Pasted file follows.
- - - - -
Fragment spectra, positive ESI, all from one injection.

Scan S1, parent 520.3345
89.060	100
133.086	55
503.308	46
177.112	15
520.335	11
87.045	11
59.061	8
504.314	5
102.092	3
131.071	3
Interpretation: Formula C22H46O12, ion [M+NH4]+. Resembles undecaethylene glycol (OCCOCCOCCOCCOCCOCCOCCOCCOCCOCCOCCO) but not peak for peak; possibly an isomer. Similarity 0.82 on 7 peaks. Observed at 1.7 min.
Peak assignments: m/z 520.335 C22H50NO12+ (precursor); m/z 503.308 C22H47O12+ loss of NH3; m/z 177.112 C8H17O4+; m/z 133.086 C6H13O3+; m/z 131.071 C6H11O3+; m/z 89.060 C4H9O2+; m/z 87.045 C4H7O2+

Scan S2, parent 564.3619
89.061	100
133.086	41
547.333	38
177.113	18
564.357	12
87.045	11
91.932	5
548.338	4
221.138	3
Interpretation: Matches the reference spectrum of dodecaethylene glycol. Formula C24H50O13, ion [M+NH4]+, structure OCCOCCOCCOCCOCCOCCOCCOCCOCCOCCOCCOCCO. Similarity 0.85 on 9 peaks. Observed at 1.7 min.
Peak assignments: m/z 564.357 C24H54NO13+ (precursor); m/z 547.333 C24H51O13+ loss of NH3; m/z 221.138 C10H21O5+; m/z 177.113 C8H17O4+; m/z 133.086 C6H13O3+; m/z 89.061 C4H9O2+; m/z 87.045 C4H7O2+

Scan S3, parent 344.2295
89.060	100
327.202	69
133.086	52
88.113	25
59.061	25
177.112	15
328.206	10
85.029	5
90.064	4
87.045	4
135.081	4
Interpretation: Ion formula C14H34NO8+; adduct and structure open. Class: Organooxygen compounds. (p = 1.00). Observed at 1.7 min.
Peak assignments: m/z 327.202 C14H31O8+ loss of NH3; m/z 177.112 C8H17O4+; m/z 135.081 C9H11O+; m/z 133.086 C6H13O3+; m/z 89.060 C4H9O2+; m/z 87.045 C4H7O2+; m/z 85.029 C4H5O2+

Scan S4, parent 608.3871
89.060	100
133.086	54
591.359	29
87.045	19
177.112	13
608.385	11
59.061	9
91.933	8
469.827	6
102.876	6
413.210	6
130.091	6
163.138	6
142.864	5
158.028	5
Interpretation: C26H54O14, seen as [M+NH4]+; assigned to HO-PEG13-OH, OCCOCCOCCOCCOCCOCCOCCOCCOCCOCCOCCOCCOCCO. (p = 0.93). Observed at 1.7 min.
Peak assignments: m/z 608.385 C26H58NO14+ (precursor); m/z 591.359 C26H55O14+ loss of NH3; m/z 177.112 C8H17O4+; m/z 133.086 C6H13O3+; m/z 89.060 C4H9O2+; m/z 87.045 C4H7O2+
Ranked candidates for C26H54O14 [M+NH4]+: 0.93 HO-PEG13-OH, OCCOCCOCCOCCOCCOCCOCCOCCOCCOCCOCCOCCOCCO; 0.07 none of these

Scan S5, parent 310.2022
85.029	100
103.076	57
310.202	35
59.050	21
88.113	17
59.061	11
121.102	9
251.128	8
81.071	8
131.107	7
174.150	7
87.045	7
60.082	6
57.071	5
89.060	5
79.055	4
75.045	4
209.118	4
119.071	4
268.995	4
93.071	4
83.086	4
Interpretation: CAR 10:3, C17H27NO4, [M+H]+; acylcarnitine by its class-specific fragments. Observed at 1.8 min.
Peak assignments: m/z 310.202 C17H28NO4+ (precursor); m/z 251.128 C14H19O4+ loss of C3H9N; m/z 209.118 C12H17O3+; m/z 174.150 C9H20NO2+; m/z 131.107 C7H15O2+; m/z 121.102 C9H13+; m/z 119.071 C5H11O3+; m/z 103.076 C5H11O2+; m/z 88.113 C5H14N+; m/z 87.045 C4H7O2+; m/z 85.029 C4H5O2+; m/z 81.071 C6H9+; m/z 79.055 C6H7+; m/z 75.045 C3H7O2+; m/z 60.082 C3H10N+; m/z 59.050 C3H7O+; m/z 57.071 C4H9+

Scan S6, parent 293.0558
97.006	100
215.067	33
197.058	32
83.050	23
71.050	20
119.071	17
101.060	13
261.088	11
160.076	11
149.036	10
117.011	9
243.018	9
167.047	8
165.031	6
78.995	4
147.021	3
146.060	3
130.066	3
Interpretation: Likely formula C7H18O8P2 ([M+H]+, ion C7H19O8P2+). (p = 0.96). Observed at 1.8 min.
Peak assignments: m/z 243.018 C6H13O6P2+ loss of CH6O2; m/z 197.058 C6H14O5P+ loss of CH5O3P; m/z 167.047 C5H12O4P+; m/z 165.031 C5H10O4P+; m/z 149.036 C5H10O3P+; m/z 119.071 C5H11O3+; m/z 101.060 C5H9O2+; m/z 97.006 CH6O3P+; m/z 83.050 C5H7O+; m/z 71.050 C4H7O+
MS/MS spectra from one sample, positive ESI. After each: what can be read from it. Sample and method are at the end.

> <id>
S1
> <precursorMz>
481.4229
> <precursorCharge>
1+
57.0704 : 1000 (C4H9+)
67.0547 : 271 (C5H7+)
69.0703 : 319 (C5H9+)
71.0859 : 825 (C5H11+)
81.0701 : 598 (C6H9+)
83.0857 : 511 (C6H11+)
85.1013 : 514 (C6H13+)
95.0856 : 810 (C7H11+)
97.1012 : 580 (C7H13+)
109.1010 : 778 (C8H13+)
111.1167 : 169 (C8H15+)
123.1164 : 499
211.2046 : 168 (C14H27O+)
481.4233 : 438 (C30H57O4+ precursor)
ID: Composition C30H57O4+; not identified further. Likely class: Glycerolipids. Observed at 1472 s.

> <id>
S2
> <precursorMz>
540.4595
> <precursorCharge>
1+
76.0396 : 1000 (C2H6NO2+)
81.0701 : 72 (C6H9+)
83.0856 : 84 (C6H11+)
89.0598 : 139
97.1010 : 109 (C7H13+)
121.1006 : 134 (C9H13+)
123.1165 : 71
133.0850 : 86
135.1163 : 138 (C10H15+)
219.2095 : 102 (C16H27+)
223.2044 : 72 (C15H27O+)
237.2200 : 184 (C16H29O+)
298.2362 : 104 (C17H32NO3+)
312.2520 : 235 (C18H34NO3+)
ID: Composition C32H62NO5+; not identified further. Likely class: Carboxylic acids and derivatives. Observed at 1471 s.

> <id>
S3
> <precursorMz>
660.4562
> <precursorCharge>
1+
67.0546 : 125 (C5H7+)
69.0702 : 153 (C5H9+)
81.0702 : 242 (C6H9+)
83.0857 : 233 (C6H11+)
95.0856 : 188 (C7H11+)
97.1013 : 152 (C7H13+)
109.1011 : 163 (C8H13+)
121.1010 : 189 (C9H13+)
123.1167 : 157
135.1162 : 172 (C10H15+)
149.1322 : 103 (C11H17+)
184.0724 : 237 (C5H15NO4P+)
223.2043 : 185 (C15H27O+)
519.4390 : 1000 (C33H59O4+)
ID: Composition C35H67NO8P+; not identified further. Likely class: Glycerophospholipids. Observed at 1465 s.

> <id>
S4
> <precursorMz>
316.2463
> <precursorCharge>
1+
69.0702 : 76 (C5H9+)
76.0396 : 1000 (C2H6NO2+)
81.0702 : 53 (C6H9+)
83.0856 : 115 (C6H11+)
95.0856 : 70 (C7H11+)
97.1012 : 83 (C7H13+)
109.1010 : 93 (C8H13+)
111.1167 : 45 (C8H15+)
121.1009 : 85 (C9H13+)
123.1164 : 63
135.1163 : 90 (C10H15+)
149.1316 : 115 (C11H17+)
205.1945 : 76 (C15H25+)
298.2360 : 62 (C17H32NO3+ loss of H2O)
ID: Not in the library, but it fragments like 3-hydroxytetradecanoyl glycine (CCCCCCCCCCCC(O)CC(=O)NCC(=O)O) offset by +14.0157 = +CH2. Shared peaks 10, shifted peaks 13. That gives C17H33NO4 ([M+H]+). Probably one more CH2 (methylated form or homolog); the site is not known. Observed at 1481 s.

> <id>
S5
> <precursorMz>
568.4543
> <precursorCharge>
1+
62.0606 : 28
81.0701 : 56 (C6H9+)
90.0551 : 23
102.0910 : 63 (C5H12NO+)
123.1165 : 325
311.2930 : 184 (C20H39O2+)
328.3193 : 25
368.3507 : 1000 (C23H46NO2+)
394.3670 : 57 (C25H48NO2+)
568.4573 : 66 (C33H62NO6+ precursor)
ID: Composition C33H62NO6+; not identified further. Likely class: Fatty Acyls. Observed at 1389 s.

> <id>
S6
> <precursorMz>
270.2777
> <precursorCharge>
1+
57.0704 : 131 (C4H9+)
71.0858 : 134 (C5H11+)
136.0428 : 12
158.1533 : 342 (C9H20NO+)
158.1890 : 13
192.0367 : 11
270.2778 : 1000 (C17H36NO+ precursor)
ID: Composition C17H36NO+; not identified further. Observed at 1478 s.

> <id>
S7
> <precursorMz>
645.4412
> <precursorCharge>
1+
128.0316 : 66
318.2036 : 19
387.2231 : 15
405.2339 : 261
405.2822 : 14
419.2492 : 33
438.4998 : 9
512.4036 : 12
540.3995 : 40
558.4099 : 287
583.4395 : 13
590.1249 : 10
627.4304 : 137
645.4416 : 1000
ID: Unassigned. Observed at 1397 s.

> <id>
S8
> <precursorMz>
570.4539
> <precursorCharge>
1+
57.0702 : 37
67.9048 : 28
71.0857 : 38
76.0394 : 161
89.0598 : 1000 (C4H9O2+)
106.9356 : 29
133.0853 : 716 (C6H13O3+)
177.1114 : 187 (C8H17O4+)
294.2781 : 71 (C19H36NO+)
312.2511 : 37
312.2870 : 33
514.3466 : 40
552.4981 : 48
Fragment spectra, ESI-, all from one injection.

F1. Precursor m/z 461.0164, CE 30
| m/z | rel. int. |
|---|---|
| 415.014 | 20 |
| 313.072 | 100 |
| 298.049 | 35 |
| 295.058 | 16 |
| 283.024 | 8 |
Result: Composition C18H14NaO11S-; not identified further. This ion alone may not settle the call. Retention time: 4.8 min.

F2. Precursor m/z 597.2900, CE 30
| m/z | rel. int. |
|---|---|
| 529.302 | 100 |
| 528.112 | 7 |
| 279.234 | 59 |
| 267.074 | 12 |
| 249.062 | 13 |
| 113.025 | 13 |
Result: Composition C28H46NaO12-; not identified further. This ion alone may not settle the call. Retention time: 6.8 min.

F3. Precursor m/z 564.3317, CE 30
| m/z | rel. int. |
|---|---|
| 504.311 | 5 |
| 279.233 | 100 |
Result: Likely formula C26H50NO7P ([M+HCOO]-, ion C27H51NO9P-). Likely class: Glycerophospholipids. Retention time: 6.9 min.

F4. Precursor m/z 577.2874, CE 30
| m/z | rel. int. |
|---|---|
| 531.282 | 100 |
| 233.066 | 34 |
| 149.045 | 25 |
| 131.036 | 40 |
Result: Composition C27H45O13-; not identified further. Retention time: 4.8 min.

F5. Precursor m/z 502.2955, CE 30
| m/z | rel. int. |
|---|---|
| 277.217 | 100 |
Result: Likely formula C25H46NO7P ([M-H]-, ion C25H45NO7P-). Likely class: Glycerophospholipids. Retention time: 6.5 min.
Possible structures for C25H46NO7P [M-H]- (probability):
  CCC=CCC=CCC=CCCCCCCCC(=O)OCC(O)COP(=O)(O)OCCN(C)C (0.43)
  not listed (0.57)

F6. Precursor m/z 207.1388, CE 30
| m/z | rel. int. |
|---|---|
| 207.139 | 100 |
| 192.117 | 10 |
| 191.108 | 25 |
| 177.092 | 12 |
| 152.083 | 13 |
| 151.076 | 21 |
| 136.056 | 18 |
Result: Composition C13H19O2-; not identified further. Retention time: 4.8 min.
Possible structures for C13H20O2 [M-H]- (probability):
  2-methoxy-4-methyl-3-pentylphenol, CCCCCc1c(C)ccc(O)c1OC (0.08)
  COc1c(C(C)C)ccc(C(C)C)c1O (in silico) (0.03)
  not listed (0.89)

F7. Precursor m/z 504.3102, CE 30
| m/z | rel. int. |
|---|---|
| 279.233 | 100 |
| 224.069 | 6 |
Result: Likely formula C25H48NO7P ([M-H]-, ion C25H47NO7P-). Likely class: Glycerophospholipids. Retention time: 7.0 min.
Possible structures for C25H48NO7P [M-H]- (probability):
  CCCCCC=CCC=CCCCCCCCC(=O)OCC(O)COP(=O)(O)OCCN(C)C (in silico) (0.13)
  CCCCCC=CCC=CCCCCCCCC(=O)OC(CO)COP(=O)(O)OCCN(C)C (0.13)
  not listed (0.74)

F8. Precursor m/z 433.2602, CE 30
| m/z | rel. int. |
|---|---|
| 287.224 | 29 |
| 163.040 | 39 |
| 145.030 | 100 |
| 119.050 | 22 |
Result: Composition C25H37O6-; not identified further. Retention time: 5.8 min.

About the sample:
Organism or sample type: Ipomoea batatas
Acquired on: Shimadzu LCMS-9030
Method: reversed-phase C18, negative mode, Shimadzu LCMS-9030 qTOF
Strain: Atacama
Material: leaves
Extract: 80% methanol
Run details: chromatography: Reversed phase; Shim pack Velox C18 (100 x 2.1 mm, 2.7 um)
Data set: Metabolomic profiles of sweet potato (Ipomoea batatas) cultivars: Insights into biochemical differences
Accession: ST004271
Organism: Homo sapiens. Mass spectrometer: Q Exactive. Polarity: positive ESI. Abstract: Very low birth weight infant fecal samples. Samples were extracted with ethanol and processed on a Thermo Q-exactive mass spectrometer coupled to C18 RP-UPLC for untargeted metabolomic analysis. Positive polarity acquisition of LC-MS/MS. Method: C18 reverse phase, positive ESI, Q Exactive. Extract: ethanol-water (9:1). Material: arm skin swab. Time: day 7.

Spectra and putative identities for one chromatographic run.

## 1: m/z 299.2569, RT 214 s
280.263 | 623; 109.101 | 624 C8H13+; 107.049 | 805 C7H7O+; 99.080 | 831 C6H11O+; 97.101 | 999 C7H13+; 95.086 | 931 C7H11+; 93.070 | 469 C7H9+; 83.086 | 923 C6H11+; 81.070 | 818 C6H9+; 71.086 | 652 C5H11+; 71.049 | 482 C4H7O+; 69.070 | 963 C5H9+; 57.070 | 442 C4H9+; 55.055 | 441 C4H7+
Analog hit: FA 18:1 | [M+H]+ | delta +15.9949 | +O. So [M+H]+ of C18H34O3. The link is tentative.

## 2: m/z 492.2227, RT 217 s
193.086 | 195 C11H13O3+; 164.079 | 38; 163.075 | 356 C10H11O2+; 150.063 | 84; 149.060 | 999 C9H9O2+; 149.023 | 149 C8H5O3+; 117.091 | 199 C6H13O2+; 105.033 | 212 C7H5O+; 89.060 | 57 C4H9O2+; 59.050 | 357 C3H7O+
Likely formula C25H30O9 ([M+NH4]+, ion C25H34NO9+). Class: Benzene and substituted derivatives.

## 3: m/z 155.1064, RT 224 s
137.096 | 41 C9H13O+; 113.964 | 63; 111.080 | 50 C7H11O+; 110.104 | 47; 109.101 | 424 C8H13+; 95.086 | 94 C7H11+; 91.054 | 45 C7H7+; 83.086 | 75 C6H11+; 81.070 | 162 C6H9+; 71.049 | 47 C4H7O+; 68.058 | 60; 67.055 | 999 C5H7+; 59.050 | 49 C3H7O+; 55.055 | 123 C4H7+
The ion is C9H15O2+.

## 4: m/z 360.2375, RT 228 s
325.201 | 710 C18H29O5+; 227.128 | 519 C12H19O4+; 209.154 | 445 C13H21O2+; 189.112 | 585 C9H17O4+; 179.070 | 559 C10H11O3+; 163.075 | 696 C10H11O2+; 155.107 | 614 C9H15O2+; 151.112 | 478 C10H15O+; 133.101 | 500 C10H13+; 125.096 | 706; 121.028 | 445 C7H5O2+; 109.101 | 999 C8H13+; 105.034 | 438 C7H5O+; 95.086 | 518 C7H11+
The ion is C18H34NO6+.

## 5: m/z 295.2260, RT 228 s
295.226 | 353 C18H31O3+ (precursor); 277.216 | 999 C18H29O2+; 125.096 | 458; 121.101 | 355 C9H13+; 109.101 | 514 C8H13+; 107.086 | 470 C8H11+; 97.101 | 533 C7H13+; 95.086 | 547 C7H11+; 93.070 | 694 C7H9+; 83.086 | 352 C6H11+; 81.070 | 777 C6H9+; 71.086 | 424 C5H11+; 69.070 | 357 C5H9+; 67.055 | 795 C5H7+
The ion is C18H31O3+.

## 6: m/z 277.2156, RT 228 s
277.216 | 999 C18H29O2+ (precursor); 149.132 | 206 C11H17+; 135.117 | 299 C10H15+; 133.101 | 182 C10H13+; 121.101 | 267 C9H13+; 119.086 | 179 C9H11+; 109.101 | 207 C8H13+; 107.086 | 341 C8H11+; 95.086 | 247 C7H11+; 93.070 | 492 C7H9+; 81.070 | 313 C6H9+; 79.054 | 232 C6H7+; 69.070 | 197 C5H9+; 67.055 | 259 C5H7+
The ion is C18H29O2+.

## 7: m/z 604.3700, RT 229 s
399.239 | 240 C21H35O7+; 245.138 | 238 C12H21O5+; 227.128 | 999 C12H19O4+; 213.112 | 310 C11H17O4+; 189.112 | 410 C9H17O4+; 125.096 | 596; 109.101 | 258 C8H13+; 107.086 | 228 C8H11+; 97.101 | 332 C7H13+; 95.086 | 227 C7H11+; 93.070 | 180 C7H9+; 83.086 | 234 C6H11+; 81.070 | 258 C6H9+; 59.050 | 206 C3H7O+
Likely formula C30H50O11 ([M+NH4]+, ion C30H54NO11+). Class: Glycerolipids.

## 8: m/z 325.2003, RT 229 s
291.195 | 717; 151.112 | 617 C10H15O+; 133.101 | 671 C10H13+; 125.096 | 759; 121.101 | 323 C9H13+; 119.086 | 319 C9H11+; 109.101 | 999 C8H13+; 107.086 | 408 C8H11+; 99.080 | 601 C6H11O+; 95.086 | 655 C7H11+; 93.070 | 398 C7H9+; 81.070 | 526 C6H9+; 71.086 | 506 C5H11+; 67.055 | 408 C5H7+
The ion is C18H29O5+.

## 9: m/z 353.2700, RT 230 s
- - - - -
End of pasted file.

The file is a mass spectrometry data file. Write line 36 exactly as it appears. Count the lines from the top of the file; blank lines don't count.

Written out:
90.064	4